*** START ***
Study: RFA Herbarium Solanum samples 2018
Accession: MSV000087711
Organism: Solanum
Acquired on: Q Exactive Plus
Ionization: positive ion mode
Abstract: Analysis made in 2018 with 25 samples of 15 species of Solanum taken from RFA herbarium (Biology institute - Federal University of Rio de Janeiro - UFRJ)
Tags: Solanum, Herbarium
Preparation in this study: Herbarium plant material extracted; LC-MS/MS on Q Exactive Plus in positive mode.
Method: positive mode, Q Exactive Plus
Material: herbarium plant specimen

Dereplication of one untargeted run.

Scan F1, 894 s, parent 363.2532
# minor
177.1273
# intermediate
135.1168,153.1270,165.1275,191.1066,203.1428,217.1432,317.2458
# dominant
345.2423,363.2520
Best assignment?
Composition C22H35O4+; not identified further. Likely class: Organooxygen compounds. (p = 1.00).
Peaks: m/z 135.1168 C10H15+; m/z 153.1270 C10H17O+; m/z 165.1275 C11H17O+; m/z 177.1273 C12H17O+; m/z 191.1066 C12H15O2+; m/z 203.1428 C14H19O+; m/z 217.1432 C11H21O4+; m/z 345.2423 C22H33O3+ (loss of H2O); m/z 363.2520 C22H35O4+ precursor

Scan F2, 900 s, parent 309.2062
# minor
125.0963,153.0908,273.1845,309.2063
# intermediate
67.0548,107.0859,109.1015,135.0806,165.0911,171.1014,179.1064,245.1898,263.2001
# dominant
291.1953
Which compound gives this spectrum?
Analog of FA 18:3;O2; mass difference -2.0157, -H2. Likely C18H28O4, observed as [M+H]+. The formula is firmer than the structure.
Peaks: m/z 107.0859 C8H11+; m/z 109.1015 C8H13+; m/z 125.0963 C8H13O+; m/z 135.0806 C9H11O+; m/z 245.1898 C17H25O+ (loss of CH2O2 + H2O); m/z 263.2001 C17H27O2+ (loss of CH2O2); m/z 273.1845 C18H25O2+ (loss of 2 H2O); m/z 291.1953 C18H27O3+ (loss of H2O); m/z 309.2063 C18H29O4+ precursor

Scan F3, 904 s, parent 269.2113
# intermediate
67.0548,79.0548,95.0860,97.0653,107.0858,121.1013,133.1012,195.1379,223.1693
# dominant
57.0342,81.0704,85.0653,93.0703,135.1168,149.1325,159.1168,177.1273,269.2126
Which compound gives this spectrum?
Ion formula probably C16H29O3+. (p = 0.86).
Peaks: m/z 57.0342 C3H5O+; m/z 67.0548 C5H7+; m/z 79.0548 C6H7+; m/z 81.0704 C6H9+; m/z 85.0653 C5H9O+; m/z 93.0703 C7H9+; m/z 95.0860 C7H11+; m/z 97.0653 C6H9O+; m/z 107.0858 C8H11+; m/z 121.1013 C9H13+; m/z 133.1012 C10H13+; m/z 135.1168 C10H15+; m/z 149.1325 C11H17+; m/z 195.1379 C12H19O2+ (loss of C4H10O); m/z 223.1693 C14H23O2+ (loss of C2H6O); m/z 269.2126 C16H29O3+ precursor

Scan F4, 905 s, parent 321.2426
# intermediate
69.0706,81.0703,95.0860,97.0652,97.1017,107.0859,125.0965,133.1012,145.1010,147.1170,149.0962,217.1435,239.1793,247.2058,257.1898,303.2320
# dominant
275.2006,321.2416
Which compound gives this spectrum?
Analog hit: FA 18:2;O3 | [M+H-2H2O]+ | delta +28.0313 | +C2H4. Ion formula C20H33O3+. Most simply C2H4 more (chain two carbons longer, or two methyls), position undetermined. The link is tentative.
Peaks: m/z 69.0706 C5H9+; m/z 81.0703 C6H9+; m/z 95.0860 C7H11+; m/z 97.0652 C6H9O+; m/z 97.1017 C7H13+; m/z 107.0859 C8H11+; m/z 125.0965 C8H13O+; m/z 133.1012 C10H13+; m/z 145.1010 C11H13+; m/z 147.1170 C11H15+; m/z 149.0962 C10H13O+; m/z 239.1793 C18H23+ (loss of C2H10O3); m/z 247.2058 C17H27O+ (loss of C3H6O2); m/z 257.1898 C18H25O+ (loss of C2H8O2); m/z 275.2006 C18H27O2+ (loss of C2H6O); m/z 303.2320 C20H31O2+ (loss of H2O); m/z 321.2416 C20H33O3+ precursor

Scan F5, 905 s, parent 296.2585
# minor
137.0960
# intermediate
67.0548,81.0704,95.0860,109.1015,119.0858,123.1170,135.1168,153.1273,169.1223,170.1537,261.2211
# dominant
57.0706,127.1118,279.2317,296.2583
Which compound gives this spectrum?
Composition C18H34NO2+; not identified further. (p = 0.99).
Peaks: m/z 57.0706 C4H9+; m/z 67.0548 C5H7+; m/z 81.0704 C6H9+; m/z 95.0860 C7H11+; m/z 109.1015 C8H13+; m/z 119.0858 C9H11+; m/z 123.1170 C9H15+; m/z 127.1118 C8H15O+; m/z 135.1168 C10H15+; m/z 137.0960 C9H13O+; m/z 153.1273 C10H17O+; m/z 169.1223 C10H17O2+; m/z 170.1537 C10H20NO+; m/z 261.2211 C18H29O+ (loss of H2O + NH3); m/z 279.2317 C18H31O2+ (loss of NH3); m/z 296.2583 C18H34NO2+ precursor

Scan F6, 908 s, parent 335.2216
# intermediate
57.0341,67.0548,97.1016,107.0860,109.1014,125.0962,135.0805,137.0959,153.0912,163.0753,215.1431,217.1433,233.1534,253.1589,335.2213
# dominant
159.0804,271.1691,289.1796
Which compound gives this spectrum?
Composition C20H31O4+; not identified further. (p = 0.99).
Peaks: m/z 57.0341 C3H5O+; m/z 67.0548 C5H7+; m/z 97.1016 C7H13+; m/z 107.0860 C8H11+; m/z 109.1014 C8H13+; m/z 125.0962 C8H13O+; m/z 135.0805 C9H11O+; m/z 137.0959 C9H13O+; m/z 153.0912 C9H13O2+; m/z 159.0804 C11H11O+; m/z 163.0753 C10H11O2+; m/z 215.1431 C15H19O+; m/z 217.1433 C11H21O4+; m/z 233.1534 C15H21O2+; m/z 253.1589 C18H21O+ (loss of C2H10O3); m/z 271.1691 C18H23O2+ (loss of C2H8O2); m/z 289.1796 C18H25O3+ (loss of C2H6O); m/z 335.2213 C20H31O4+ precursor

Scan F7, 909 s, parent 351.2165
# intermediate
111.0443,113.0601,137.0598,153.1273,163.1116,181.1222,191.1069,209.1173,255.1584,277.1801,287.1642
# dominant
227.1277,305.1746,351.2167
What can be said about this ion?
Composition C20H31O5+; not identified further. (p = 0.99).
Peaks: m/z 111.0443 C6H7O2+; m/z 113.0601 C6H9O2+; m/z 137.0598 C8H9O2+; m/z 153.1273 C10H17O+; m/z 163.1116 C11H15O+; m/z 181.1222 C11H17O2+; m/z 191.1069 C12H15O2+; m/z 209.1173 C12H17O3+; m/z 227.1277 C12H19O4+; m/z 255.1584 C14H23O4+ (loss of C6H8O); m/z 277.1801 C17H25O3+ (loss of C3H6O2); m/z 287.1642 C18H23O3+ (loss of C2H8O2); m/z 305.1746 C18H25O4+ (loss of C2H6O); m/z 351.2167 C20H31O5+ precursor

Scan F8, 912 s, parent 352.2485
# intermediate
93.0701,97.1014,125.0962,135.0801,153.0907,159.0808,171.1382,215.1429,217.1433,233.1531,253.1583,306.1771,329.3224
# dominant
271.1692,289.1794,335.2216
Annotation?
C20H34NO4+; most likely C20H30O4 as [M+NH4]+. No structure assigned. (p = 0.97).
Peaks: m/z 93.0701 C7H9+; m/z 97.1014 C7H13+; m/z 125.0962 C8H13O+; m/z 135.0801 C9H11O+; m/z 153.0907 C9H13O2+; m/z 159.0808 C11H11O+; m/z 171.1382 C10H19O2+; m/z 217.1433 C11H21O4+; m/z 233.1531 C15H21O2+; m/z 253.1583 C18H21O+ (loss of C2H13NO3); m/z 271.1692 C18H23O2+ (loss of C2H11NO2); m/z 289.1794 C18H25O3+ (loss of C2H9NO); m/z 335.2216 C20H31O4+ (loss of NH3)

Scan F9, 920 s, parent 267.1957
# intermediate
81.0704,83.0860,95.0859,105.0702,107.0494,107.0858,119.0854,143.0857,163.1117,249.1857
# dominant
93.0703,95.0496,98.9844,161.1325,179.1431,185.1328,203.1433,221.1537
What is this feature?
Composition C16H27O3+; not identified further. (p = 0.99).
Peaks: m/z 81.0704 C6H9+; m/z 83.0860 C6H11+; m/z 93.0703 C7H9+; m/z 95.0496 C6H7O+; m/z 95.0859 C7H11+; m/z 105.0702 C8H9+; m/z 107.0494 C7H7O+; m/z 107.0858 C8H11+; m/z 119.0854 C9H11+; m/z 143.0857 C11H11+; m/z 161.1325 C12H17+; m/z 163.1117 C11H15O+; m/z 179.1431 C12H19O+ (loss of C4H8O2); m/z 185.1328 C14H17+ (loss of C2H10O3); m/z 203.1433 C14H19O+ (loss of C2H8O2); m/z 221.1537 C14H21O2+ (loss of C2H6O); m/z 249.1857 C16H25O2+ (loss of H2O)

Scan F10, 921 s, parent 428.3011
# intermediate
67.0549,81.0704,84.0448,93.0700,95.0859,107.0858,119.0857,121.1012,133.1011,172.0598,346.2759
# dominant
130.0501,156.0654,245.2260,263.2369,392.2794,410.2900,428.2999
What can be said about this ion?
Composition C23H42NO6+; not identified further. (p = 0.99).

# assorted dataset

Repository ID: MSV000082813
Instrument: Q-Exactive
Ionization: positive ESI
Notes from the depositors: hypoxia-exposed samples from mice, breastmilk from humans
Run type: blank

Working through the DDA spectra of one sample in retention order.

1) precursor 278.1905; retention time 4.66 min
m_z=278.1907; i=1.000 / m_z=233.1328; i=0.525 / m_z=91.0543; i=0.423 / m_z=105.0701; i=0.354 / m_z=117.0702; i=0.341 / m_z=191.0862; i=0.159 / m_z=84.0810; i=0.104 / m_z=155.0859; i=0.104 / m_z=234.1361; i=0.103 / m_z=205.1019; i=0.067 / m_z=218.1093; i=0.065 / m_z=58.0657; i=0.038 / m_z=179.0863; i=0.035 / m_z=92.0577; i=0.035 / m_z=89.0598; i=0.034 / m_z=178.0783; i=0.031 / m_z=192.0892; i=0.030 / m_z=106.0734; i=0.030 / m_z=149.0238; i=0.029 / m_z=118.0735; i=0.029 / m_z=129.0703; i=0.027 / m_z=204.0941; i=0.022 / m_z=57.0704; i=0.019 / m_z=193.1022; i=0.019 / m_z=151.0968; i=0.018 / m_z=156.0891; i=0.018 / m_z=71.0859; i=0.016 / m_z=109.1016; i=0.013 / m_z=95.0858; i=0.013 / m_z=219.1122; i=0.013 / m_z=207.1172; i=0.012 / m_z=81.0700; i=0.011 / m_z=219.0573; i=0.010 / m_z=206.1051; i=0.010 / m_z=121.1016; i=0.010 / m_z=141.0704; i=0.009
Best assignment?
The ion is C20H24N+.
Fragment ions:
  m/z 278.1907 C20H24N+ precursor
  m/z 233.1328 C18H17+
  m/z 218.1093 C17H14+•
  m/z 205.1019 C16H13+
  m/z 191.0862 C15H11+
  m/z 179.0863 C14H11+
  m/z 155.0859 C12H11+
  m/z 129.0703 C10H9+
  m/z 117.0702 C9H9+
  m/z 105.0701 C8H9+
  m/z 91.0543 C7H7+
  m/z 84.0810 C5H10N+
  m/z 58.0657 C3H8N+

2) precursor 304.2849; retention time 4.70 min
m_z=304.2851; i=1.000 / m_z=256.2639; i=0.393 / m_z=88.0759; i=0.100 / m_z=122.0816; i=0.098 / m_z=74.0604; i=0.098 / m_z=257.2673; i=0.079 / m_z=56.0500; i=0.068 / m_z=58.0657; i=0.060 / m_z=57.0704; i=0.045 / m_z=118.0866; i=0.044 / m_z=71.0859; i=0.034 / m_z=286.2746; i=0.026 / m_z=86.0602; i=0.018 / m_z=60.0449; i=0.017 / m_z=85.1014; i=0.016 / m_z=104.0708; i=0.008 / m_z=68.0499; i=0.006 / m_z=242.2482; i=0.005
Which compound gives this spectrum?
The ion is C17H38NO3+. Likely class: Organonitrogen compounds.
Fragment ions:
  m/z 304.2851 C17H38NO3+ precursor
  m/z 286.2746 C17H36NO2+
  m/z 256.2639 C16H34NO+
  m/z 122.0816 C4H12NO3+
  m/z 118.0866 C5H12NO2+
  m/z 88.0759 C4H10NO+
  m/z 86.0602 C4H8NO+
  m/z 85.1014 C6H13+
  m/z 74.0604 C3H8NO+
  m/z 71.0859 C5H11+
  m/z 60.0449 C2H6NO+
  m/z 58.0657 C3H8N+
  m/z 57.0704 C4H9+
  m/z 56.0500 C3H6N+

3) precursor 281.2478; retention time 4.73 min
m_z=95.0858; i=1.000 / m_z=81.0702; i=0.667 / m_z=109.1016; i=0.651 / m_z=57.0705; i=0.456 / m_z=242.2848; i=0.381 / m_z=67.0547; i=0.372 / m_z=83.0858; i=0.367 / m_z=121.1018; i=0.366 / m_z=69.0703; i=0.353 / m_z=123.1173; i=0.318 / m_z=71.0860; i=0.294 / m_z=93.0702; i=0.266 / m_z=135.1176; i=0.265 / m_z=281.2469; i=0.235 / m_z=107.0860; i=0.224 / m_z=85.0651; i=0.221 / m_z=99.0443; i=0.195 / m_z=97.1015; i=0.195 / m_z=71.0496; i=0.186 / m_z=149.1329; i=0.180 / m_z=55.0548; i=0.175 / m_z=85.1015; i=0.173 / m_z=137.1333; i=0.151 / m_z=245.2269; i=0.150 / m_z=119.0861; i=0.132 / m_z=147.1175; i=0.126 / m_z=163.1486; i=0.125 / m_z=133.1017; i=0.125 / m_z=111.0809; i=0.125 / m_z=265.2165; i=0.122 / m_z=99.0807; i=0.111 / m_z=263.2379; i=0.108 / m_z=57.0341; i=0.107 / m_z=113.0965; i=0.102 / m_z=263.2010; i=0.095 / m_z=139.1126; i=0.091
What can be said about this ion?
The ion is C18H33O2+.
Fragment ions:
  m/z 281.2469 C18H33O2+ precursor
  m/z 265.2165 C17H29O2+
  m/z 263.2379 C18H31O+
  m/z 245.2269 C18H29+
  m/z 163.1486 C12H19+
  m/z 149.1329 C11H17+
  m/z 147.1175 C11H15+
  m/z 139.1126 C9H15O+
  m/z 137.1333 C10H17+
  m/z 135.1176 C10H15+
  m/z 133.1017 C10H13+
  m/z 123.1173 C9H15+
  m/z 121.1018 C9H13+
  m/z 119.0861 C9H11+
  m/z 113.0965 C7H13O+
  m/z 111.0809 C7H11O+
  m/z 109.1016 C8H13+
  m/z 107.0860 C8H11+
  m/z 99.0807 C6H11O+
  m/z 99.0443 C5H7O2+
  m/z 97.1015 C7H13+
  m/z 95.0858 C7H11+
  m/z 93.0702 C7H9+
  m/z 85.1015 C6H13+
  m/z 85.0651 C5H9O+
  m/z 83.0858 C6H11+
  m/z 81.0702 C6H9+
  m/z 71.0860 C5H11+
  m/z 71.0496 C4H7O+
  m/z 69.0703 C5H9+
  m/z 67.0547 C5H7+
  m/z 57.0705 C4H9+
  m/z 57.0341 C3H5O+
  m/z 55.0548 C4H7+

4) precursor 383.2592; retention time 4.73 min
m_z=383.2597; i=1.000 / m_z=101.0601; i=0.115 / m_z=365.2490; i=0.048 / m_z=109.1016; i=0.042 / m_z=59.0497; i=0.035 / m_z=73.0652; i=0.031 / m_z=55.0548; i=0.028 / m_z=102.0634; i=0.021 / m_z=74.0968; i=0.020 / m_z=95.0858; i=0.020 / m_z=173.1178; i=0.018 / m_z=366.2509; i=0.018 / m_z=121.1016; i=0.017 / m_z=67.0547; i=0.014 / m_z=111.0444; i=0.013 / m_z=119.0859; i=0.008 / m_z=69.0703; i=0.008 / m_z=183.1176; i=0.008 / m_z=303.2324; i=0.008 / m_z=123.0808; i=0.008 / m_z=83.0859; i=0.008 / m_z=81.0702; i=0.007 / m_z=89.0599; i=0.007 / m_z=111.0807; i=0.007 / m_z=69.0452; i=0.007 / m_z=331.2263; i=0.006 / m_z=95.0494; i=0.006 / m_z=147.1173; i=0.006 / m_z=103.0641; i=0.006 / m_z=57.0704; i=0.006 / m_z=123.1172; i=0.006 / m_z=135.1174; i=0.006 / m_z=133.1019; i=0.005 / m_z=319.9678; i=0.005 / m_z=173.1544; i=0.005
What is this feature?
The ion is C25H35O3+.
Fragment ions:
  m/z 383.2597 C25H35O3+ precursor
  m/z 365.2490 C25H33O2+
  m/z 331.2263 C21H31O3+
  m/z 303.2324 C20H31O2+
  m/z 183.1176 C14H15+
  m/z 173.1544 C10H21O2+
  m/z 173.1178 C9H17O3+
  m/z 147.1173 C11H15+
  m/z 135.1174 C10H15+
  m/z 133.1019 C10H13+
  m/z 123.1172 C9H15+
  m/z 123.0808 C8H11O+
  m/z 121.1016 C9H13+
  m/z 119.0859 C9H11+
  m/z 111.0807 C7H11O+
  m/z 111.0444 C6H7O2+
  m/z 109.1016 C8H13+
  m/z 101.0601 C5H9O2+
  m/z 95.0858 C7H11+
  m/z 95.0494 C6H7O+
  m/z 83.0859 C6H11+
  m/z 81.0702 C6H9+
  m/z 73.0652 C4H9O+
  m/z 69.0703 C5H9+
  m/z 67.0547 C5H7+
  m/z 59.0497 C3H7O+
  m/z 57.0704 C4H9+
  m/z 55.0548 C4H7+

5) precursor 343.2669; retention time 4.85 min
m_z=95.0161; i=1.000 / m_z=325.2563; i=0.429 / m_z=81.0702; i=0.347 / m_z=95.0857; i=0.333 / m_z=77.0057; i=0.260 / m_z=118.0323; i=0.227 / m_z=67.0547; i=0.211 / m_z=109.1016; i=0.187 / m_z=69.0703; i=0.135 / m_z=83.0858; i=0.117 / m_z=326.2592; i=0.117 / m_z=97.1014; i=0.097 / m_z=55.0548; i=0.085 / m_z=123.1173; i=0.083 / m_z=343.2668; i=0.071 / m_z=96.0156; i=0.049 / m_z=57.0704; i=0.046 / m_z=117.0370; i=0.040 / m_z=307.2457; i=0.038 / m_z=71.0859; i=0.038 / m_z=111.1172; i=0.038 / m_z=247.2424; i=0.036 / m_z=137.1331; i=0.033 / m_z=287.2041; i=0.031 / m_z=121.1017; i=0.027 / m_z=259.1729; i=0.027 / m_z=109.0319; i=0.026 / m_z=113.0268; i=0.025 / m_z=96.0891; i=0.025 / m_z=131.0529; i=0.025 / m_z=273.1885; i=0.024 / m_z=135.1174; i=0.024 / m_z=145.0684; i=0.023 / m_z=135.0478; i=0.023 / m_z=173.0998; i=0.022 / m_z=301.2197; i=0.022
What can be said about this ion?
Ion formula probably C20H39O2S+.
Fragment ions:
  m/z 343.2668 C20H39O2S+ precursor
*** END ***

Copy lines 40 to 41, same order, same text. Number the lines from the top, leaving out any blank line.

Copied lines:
Scan F4, 905 s, parent 321.2426
# intermediate